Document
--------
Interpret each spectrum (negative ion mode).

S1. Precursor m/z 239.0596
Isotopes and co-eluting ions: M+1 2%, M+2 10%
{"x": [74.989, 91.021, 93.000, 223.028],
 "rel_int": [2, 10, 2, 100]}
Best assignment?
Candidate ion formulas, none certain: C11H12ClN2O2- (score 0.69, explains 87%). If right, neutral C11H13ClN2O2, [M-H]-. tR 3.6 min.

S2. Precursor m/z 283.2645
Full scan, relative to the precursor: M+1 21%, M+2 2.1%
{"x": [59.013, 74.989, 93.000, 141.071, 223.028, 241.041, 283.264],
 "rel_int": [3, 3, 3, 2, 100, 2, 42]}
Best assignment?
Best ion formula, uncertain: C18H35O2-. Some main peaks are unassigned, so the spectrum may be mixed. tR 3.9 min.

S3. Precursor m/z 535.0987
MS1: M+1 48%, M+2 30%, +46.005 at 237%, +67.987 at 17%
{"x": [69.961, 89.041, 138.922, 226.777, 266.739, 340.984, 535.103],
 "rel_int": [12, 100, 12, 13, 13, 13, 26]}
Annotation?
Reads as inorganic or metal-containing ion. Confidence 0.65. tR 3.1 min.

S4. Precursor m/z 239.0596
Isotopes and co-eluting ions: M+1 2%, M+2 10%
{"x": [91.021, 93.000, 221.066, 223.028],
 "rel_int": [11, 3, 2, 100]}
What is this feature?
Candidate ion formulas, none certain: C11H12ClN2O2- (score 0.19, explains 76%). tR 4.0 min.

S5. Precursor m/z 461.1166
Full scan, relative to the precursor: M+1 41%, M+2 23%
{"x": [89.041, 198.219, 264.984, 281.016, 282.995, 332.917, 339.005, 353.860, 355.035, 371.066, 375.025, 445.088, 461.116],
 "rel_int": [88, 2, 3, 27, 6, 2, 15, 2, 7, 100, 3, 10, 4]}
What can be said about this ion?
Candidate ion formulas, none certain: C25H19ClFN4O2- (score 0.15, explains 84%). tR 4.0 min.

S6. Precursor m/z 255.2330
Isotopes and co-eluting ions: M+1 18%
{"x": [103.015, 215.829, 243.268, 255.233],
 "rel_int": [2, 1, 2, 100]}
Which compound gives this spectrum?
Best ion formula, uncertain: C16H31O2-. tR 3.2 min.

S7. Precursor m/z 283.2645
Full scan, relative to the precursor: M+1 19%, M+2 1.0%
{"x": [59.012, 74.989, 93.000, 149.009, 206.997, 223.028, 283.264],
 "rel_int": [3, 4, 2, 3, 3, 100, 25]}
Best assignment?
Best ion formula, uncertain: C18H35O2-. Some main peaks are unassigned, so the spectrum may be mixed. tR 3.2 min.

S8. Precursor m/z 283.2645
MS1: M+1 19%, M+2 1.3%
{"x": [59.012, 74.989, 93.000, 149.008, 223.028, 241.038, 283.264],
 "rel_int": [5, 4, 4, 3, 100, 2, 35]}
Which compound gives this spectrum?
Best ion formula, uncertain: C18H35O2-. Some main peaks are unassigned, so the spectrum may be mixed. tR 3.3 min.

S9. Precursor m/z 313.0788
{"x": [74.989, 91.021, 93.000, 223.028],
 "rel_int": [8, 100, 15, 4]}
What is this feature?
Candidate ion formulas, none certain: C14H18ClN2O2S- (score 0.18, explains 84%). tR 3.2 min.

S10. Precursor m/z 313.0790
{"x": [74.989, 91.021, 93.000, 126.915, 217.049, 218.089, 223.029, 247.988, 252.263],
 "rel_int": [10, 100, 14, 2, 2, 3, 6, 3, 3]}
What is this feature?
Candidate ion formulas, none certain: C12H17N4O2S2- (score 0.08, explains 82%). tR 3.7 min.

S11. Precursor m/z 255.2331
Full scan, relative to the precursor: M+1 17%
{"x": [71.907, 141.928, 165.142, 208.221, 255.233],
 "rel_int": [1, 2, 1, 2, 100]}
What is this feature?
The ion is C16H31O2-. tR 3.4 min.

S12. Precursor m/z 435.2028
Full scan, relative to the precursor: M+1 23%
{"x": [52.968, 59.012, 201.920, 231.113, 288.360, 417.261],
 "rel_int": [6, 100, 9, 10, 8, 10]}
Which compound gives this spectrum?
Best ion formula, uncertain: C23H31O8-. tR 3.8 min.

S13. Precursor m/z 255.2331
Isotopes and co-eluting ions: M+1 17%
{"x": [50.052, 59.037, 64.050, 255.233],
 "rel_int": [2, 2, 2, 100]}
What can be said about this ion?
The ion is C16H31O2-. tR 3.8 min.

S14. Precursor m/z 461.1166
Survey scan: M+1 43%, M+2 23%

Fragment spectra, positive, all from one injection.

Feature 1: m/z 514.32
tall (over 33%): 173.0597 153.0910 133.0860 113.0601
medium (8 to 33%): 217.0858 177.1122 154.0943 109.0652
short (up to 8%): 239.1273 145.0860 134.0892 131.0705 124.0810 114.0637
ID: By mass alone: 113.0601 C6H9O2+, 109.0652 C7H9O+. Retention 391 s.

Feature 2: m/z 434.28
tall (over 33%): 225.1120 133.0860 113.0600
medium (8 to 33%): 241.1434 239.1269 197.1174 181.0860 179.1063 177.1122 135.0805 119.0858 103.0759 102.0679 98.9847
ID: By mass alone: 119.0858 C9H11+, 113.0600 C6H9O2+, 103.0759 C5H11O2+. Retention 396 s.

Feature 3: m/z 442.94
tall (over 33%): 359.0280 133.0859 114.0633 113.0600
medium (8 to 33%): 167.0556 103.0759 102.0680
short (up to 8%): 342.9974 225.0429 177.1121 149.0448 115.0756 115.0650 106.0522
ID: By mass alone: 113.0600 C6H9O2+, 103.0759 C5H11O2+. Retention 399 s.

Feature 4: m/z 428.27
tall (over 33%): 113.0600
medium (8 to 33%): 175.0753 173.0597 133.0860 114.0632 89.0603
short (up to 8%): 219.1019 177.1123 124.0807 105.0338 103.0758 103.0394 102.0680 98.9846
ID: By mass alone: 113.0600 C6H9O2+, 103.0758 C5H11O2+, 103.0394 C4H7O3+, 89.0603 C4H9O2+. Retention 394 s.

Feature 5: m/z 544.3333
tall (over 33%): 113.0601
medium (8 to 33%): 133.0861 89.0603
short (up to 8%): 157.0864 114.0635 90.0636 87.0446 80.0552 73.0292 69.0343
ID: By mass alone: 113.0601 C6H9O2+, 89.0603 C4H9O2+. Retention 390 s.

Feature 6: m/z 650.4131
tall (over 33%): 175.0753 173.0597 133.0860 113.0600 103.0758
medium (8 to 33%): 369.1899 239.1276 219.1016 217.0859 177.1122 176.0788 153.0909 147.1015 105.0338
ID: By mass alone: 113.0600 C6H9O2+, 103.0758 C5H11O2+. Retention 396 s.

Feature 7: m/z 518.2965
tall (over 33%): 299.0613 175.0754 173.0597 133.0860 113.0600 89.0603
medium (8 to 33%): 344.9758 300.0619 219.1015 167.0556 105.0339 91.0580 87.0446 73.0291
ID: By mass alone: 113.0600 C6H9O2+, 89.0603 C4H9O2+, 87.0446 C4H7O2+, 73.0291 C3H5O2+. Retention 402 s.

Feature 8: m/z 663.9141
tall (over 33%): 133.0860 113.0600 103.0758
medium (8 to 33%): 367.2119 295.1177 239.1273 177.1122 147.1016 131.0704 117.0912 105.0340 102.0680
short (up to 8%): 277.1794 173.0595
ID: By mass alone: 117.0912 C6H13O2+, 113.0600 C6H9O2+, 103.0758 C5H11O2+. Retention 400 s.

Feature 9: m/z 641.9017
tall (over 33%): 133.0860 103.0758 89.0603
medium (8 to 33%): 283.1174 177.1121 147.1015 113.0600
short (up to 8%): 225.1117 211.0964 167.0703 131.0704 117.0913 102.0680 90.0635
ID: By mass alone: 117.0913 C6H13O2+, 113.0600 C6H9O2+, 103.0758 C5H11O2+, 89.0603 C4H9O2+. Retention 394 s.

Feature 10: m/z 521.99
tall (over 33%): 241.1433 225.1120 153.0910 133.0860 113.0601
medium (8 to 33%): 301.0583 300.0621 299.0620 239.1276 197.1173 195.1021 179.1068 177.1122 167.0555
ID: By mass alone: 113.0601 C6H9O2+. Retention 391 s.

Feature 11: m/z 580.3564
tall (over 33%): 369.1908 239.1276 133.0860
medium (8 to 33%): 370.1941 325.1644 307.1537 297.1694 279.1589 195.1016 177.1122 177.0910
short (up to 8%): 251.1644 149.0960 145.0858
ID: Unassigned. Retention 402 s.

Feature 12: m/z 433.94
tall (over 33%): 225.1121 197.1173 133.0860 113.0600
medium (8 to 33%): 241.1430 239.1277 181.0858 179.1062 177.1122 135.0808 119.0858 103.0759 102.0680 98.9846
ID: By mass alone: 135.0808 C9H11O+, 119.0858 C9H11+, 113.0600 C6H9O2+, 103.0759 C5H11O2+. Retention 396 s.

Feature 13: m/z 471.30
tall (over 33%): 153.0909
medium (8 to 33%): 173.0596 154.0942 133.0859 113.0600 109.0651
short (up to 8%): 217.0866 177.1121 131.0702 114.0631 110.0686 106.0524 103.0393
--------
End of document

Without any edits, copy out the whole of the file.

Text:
Interpret each spectrum (negative ion mode).

S1. Precursor m/z 239.0596
Isotopes and co-eluting ions: M+1 2%, M+2 10%
{"x": [74.989, 91.021, 93.000, 223.028],
 "rel_int": [2, 10, 2, 100]}
Best assignment?
Candidate ion formulas, none certain: C11H12ClN2O2- (score 0.69, explains 87%). If right, neutral C11H13ClN2O2, [M-H]-. tR 3.6 min.

S2. Precursor m/z 283.2645
Full scan, relative to the precursor: M+1 21%, M+2 2.1%
{"x": [59.013, 74.989, 93.000, 141.071, 223.028, 241.041, 283.264],
 "rel_int": [3, 3, 3, 2, 100, 2, 42]}
Best assignment?
Best ion formula, uncertain: C18H35O2-. Some main peaks are unassigned, so the spectrum may be mixed. tR 3.9 min.

S3. Precursor m/z 535.0987
MS1: M+1 48%, M+2 30%, +46.005 at 237%, +67.987 at 17%
{"x": [69.961, 89.041, 138.922, 226.777, 266.739, 340.984, 535.103],
 "rel_int": [12, 100, 12, 13, 13, 13, 26]}
Annotation?
Reads as inorganic or metal-containing ion. Confidence 0.65. tR 3.1 min.

S4. Precursor m/z 239.0596
Isotopes and co-eluting ions: M+1 2%, M+2 10%
{"x": [91.021, 93.000, 221.066, 223.028],
 "rel_int": [11, 3, 2, 100]}
What is this feature?
Candidate ion formulas, none certain: C11H12ClN2O2- (score 0.19, explains 76%). tR 4.0 min.

S5. Precursor m/z 461.1166
Full scan, relative to the precursor: M+1 41%, M+2 23%
{"x": [89.041, 198.219, 264.984, 281.016, 282.995, 332.917, 339.005, 353.860, 355.035, 371.066, 375.025, 445.088, 461.116],
 "rel_int": [88, 2, 3, 27, 6, 2, 15, 2, 7, 100, 3, 10, 4]}
What can be said about this ion?
Candidate ion formulas, none certain: C25H19ClFN4O2- (score 0.15, explains 84%). tR 4.0 min.

S6. Precursor m/z 255.2330
Isotopes and co-eluting ions: M+1 18%
{"x": [103.015, 215.829, 243.268, 255.233],
 "rel_int": [2, 1, 2, 100]}
Which compound gives this spectrum?
Best ion formula, uncertain: C16H31O2-. tR 3.2 min.

S7. Precursor m/z 283.2645
Full scan, relative to the precursor: M+1 19%, M+2 1.0%
{"x": [59.012, 74.989, 93.000, 149.009, 206.997, 223.028, 283.264],
 "rel_int": [3, 4, 2, 3, 3, 100, 25]}
Best assignment?
Best ion formula, uncertain: C18H35O2-. Some main peaks are unassigned, so the spectrum may be mixed. tR 3.2 min.

S8. Precursor m/z 283.2645
MS1: M+1 19%, M+2 1.3%
{"x": [59.012, 74.989, 93.000, 149.008, 223.028, 241.038, 283.264],
 "rel_int": [5, 4, 4, 3, 100, 2, 35]}
Which compound gives this spectrum?
Best ion formula, uncertain: C18H35O2-. Some main peaks are unassigned, so the spectrum may be mixed. tR 3.3 min.

S9. Precursor m/z 313.0788
{"x": [74.989, 91.021, 93.000, 223.028],
 "rel_int": [8, 100, 15, 4]}
What is this feature?
Candidate ion formulas, none certain: C14H18ClN2O2S- (score 0.18, explains 84%). tR 3.2 min.

S10. Precursor m/z 313.0790
{"x": [74.989, 91.021, 93.000, 126.915, 217.049, 218.089, 223.029, 247.988, 252.263],
 "rel_int": [10, 100, 14, 2, 2, 3, 6, 3, 3]}
What is this feature?
Candidate ion formulas, none certain: C12H17N4O2S2- (score 0.08, explains 82%). tR 3.7 min.

S11. Precursor m/z 255.2331
Full scan, relative to the precursor: M+1 17%
{"x": [71.907, 141.928, 165.142, 208.221, 255.233],
 "rel_int": [1, 2, 1, 2, 100]}
What is this feature?
The ion is C16H31O2-. tR 3.4 min.

S12. Precursor m/z 435.2028
Full scan, relative to the precursor: M+1 23%
{"x": [52.968, 59.012, 201.920, 231.113, 288.360, 417.261],
 "rel_int": [6, 100, 9, 10, 8, 10]}
Which compound gives this spectrum?
Best ion formula, uncertain: C23H31O8-. tR 3.8 min.

S13. Precursor m/z 255.2331
Isotopes and co-eluting ions: M+1 17%
{"x": [50.052, 59.037, 64.050, 255.233],
 "rel_int": [2, 2, 2, 100]}
What can be said about this ion?
The ion is C16H31O2-. tR 3.8 min.

S14. Precursor m/z 461.1166
Survey scan: M+1 43%, M+2 23%

Fragment spectra, positive, all from one injection.

Feature 1: m/z 514.32
tall (over 33%): 173.0597 153.0910 133.0860 113.0601
medium (8 to 33%): 217.0858 177.1122 154.0943 109.0652
short (up to 8%): 239.1273 145.0860 134.0892 131.0705 124.0810 114.0637
ID: By mass alone: 113.0601 C6H9O2+, 109.0652 C7H9O+. Retention 391 s.

Feature 2: m/z 434.28
tall (over 33%): 225.1120 133.0860 113.0600
medium (8 to 33%): 241.1434 239.1269 197.1174 181.0860 179.1063 177.1122 135.0805 119.0858 103.0759 102.0679 98.9847
ID: By mass alone: 119.0858 C9H11+, 113.0600 C6H9O2+, 103.0759 C5H11O2+. Retention 396 s.

Feature 3: m/z 442.94
tall (over 33%): 359.0280 133.0859 114.0633 113.0600
medium (8 to 33%): 167.0556 103.0759 102.0680
short (up to 8%): 342.9974 225.0429 177.1121 149.0448 115.0756 115.0650 106.0522
ID: By mass alone: 113.0600 C6H9O2+, 103.0759 C5H11O2+. Retention 399 s.

Feature 4: m/z 428.27
tall (over 33%): 113.0600
medium (8 to 33%): 175.0753 173.0597 133.0860 114.0632 89.0603
short (up to 8%): 219.1019 177.1123 124.0807 105.0338 103.0758 103.0394 102.0680 98.9846
ID: By mass alone: 113.0600 C6H9O2+, 103.0758 C5H11O2+, 103.0394 C4H7O3+, 89.0603 C4H9O2+. Retention 394 s.

Feature 5: m/z 544.3333
tall (over 33%): 113.0601
medium (8 to 33%): 133.0861 89.0603
short (up to 8%): 157.0864 114.0635 90.0636 87.0446 80.0552 73.0292 69.0343
ID: By mass alone: 113.0601 C6H9O2+, 89.0603 C4H9O2+. Retention 390 s.

Feature 6: m/z 650.4131
tall (over 33%): 175.0753 173.0597 133.0860 113.0600 103.0758
medium (8 to 33%): 369.1899 239.1276 219.1016 217.0859 177.1122 176.0788 153.0909 147.1015 105.0338
ID: By mass alone: 113.0600 C6H9O2+, 103.0758 C5H11O2+. Retention 396 s.

Feature 7: m/z 518.2965
tall (over 33%): 299.0613 175.0754 173.0597 133.0860 113.0600 89.0603
medium (8 to 33%): 344.9758 300.0619 219.1015 167.0556 105.0339 91.0580 87.0446 73.0291
ID: By mass alone: 113.0600 C6H9O2+, 89.0603 C4H9O2+, 87.0446 C4H7O2+, 73.0291 C3H5O2+. Retention 402 s.

Feature 8: m/z 663.9141
tall (over 33%): 133.0860 113.0600 103.0758
medium (8 to 33%): 367.2119 295.1177 239.1273 177.1122 147.1016 131.0704 117.0912 105.0340 102.0680
short (up to 8%): 277.1794 173.0595
ID: By mass alone: 117.0912 C6H13O2+, 113.0600 C6H9O2+, 103.0758 C5H11O2+. Retention 400 s.

Feature 9: m/z 641.9017
tall (over 33%): 133.0860 103.0758 89.0603
medium (8 to 33%): 283.1174 177.1121 147.1015 113.0600
short (up to 8%): 225.1117 211.0964 167.0703 131.0704 117.0913 102.0680 90.0635
ID: By mass alone: 117.0913 C6H13O2+, 113.0600 C6H9O2+, 103.0758 C5H11O2+, 89.0603 C4H9O2+. Retention 394 s.

Feature 10: m/z 521.99
tall (over 33%): 241.1433 225.1120 153.0910 133.0860 113.0601
medium (8 to 33%): 301.0583 300.0621 299.0620 239.1276 197.1173 195.1021 179.1068 177.1122 167.0555
ID: By mass alone: 113.0601 C6H9O2+. Retention 391 s.

Feature 11: m/z 580.3564
tall (over 33%): 369.1908 239.1276 133.0860
medium (8 to 33%): 370.1941 325.1644 307.1537 297.1694 279.1589 195.1016 177.1122 177.0910
short (up to 8%): 251.1644 149.0960 145.0858
ID: Unassigned. Retention 402 s.

Feature 12: m/z 433.94
tall (over 33%): 225.1121 197.1173 133.0860 113.0600
medium (8 to 33%): 241.1430 239.1277 181.0858 179.1062 177.1122 135.0808 119.0858 103.0759 102.0680 98.9846
ID: By mass alone: 135.0808 C9H11O+, 119.0858 C9H11+, 113.0600 C6H9O2+, 103.0759 C5H11O2+. Retention 396 s.

Feature 13: m/z 471.30
tall (over 33%): 153.0909
medium (8 to 33%): 173.0596 154.0942 133.0859 113.0600 109.0651
short (up to 8%): 217.0866 177.1121 131.0702 114.0631 110.0686 106.0524 103.0393